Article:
• I can be super sentimental about the weirdest things. I may or may not keep a couple hair nets from residential in my purse/hoodie/recovery corner…
  • I am currently 92% likely to pass the NCLEX based on which sections of prep we’ve learned about!
  • I can’t stand typing notes. My brain remembers so much better if I organize and write down the information myself. I also love taking notes in any treatment groups

And that’s all! I appreciate every single person who has read my blog. I feel pretty honored that I’m reaching others and (hopefully) making some small impact. I’m not sure if I’ll make it to 300 more posts, but either way I don’t see myself stopping anytime soon 🙂

First encounter with anorexia

I was first truly introduced to mental illness as a whole when I was a sophomore in high school. I took a basic psychology course that included probably two weeks about psychopathology. I found all of it incredibly fascinating. While going over generalized anxiety and depression, I wondered if I might struggle with them too (but that part is a story for another day). We had an assignment alone or in pairs to explain the diagnoses we studied to the class in some sort of presentation. I didn’t know it at the time, but one of these still is significant looking back.

Two of my classmates pulled up their PowerPoint. In big letters were the words “anorexia nervosa.” I think I had probably heard of eating disorders at that point, but I knew nothing about them. I intently listened in. I don’t recall many of the details now, but one part has stuck with me. There was an animation with a girl looking at her body in the mirror as larger, then zooming out to find she was actually emaciated. I was somewhat shocked by this. I also understood feeling that way about your reflection.

I was born with pectus excavatum, a deformity of the chest wall where the sternum is sunken in. I began to feel self-conscious about it when I was just around 5 years old. It was the first time I ever hated my body. I had surgery to correct it in 8th grade, but it both semi-helped and hurt me. I gained weight very quickly due to less stress on my heart/body post-surgery. My disgust with my body shifted to the weight I had gained. It felt pretty terrible to be forced to buy new clothes when I was the same size for so long.

All of these feelings and the whole PE experience meant I felt connected to the girl in the video. My thoughts weren’t entirely distorted at that point, though. I would consider them pre-ED thought patterns. I disliked my body. That was the case for over half my life and my “normal,” so it didn’t concern me. I wanted to lose the weight I had gained and go back to the comfort of my old number. I probably spent a little more time staring at my reflection than I should have. In my mind, nothing about this was unhealthy or wrong. Most girls I knew would say things negatively about their appearances sometimes. It was completely the norm.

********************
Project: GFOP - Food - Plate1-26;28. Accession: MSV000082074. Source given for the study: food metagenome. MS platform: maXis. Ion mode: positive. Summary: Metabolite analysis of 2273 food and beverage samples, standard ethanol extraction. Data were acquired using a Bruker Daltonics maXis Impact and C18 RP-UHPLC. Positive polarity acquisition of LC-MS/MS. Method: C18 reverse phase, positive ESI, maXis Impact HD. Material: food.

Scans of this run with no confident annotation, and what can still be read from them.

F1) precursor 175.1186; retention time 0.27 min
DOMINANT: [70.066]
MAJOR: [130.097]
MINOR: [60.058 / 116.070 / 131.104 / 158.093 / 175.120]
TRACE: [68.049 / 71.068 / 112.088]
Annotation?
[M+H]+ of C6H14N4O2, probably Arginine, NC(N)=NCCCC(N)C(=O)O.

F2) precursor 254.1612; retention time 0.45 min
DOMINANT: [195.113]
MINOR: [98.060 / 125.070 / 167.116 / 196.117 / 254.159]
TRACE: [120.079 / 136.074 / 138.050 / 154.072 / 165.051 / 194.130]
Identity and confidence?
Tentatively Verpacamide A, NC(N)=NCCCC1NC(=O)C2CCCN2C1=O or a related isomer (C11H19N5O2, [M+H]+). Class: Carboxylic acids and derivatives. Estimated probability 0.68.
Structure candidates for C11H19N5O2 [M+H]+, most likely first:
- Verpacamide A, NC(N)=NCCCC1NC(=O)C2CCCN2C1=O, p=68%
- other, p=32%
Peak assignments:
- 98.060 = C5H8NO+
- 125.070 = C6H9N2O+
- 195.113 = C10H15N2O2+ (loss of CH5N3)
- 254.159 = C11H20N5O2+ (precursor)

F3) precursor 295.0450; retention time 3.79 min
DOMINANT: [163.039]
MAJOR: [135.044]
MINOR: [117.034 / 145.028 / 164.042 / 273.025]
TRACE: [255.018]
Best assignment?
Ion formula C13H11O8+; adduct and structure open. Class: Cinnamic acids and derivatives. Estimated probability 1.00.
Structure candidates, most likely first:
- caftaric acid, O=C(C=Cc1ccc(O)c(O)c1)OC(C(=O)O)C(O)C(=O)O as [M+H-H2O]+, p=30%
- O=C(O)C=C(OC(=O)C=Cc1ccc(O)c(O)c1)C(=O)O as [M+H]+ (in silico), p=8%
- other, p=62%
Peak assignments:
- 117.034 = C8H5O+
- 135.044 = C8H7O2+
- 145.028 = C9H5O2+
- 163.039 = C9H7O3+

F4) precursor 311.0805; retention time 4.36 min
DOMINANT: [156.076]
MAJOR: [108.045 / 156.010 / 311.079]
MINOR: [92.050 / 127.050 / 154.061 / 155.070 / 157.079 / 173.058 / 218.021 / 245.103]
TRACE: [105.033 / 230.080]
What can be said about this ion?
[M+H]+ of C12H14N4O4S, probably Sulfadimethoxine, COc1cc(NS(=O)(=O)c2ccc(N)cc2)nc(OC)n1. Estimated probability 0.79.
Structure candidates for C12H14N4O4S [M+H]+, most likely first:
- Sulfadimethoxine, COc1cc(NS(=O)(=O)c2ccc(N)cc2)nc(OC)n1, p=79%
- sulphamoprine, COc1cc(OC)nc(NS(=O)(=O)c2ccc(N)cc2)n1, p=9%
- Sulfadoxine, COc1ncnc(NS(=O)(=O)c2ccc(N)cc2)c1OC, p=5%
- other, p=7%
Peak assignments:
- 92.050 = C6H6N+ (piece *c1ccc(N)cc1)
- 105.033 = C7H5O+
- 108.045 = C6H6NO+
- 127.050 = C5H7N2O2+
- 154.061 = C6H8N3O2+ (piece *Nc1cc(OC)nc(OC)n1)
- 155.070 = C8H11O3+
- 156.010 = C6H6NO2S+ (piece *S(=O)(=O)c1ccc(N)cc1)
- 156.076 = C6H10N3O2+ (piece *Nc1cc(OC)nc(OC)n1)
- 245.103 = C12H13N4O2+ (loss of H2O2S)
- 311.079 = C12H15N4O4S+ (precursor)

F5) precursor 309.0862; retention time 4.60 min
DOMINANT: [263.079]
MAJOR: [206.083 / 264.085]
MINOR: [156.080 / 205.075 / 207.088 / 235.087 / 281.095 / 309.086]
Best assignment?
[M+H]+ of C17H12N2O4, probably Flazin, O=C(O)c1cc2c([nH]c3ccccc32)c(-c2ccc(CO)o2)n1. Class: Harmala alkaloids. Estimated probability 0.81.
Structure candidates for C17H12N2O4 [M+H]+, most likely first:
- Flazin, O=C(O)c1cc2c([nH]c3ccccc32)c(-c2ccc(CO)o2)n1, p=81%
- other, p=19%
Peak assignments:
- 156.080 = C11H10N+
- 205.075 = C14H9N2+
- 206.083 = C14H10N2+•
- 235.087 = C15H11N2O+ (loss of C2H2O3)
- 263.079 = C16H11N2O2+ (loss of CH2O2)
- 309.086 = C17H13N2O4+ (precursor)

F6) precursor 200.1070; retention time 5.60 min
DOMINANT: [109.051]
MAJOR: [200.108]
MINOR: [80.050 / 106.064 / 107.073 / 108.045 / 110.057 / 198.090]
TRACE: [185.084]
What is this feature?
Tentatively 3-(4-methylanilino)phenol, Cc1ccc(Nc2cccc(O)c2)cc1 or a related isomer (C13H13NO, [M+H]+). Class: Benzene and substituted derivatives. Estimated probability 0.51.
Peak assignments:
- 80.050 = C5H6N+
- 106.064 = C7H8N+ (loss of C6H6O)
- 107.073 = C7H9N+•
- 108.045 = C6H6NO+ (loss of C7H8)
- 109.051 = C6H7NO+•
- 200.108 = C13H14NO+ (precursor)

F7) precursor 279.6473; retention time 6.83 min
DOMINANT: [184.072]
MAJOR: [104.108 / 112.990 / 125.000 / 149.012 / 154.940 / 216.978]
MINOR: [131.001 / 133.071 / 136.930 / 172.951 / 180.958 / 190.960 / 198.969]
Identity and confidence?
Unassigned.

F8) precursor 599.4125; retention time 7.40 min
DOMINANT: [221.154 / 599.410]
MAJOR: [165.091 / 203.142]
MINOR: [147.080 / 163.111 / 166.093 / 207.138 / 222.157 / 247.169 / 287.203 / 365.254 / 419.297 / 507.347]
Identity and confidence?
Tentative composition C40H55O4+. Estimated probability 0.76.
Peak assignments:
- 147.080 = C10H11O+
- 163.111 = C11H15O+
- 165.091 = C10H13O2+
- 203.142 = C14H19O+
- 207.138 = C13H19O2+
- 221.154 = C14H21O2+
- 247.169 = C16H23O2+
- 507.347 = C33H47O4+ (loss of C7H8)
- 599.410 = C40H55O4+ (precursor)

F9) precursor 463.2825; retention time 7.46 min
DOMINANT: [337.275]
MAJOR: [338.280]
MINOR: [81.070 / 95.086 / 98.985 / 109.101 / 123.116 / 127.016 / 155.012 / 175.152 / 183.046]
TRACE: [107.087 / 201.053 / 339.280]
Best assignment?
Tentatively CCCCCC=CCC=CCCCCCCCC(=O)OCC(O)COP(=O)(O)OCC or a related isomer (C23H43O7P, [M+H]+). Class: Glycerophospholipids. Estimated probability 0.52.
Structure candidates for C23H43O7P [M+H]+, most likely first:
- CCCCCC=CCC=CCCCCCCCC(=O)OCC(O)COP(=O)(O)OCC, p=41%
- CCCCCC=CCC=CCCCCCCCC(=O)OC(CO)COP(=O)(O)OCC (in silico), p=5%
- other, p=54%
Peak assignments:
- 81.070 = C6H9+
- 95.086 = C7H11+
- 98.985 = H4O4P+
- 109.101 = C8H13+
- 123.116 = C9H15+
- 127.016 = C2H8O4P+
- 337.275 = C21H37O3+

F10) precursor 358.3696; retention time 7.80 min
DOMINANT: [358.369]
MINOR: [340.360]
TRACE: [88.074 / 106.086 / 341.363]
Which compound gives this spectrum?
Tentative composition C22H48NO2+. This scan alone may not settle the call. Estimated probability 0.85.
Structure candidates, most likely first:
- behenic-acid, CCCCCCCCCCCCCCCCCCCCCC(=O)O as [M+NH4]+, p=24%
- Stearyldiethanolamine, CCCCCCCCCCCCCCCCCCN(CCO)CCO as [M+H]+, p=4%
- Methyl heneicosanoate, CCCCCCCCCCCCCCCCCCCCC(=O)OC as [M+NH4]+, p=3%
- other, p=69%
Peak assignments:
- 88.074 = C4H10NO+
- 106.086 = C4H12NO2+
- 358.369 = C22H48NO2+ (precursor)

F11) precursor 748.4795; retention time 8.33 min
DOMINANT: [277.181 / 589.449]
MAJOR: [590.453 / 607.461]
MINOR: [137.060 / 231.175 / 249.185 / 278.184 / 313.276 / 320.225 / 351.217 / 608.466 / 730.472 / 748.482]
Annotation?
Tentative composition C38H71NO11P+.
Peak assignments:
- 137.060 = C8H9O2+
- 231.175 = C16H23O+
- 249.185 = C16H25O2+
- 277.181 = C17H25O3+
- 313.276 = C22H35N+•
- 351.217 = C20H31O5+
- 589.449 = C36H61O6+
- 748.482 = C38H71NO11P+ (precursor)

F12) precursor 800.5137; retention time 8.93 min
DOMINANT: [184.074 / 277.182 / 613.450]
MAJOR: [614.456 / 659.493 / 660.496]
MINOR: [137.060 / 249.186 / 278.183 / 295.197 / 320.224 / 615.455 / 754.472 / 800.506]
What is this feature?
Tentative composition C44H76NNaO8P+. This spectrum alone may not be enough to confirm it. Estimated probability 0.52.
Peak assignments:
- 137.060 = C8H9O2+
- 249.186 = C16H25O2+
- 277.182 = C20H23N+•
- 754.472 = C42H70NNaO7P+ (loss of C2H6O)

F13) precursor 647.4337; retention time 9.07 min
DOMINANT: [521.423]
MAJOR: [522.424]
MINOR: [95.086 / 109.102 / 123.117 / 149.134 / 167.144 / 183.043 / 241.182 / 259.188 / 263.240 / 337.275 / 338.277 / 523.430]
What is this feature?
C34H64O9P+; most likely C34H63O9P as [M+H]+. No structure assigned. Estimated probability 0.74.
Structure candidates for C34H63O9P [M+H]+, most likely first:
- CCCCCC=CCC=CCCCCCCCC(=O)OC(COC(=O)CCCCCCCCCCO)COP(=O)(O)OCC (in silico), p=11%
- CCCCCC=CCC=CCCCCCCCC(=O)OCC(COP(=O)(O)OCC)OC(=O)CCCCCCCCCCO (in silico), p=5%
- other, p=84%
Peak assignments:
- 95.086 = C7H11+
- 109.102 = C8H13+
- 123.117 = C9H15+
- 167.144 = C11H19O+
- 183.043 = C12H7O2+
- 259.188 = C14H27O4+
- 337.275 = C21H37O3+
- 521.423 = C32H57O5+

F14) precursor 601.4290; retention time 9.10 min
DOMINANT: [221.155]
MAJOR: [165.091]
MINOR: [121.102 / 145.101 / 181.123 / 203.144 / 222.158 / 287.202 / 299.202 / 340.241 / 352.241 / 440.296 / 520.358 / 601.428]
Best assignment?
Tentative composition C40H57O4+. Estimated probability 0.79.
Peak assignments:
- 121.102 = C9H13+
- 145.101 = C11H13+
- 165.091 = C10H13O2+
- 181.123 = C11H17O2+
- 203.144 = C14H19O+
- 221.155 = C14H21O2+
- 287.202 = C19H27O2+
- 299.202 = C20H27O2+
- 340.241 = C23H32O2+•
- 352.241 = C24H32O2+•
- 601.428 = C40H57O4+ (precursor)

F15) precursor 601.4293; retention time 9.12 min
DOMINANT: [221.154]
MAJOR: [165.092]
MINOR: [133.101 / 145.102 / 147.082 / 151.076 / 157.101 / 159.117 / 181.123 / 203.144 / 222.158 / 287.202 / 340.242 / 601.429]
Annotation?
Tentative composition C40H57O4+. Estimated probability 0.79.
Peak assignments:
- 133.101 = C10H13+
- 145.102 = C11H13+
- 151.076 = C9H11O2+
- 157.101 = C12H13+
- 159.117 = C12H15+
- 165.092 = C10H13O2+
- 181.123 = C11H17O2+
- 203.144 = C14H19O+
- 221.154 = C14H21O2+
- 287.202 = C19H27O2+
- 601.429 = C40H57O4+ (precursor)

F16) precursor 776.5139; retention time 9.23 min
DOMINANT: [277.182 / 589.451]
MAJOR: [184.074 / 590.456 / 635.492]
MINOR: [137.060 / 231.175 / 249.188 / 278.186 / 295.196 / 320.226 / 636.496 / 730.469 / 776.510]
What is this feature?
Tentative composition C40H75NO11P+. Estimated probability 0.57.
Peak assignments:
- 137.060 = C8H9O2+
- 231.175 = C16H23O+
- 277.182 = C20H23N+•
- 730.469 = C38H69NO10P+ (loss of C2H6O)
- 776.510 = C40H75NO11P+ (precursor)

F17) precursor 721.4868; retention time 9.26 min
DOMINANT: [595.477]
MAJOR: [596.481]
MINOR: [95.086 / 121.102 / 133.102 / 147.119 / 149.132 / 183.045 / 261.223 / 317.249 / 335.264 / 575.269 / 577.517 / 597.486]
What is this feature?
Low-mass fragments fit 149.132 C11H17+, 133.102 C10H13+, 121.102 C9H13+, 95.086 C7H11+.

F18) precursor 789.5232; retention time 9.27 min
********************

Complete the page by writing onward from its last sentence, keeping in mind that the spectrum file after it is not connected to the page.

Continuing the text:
Even as I compared my struggles to someone with anorexia, I never imagined that would be my life in less than a year after seeing the presentation. Sometimes I wonder what it would have been like if I instead took the class junior year. Would I have recognized the red flags then? I actually did take AP psychology which contained a mental illness unit, but that didn’t give me the same shock/connection to anorexia like before. We glazed over the diagnoses. This only increased the belief that I was fine and an eating disorder definitely can’t be something I struggle with.

If I could go back and talk to 15 year old me, I would tell her to pay attention to mental health and well-being, look for help if she needed it, remember what symptoms can show that it’s not all okay, and share about her body image even if it doesn’t seem as severe as the girl in the video. I would give her a hug and tell her she was loved through the silent struggle. I know that none of this could have prevented me from slipping into anorexia, but I think even the awareness would have changed how long I went without treatment. It’s also a little surreal to realize that around 6 years ago I knew pretty much nothing about eating disorders when it’s now taken over much of my life.

Compliance is an odd thing

In my recent post, I talk about being “that person” and the lengths I’ve gone to in order to make sure my struggle isn’t seen. Thursday, I realized just how much compliance ties into this.

Art every Thursday has followed the exact same pattern for nearly a month now: work on art projects for an hour, be reminded about needing my supplement at 2, pour into glass and show empty container, drink the damn thing, show empty mug. I’m used to it. I expect it. I do it without a peep.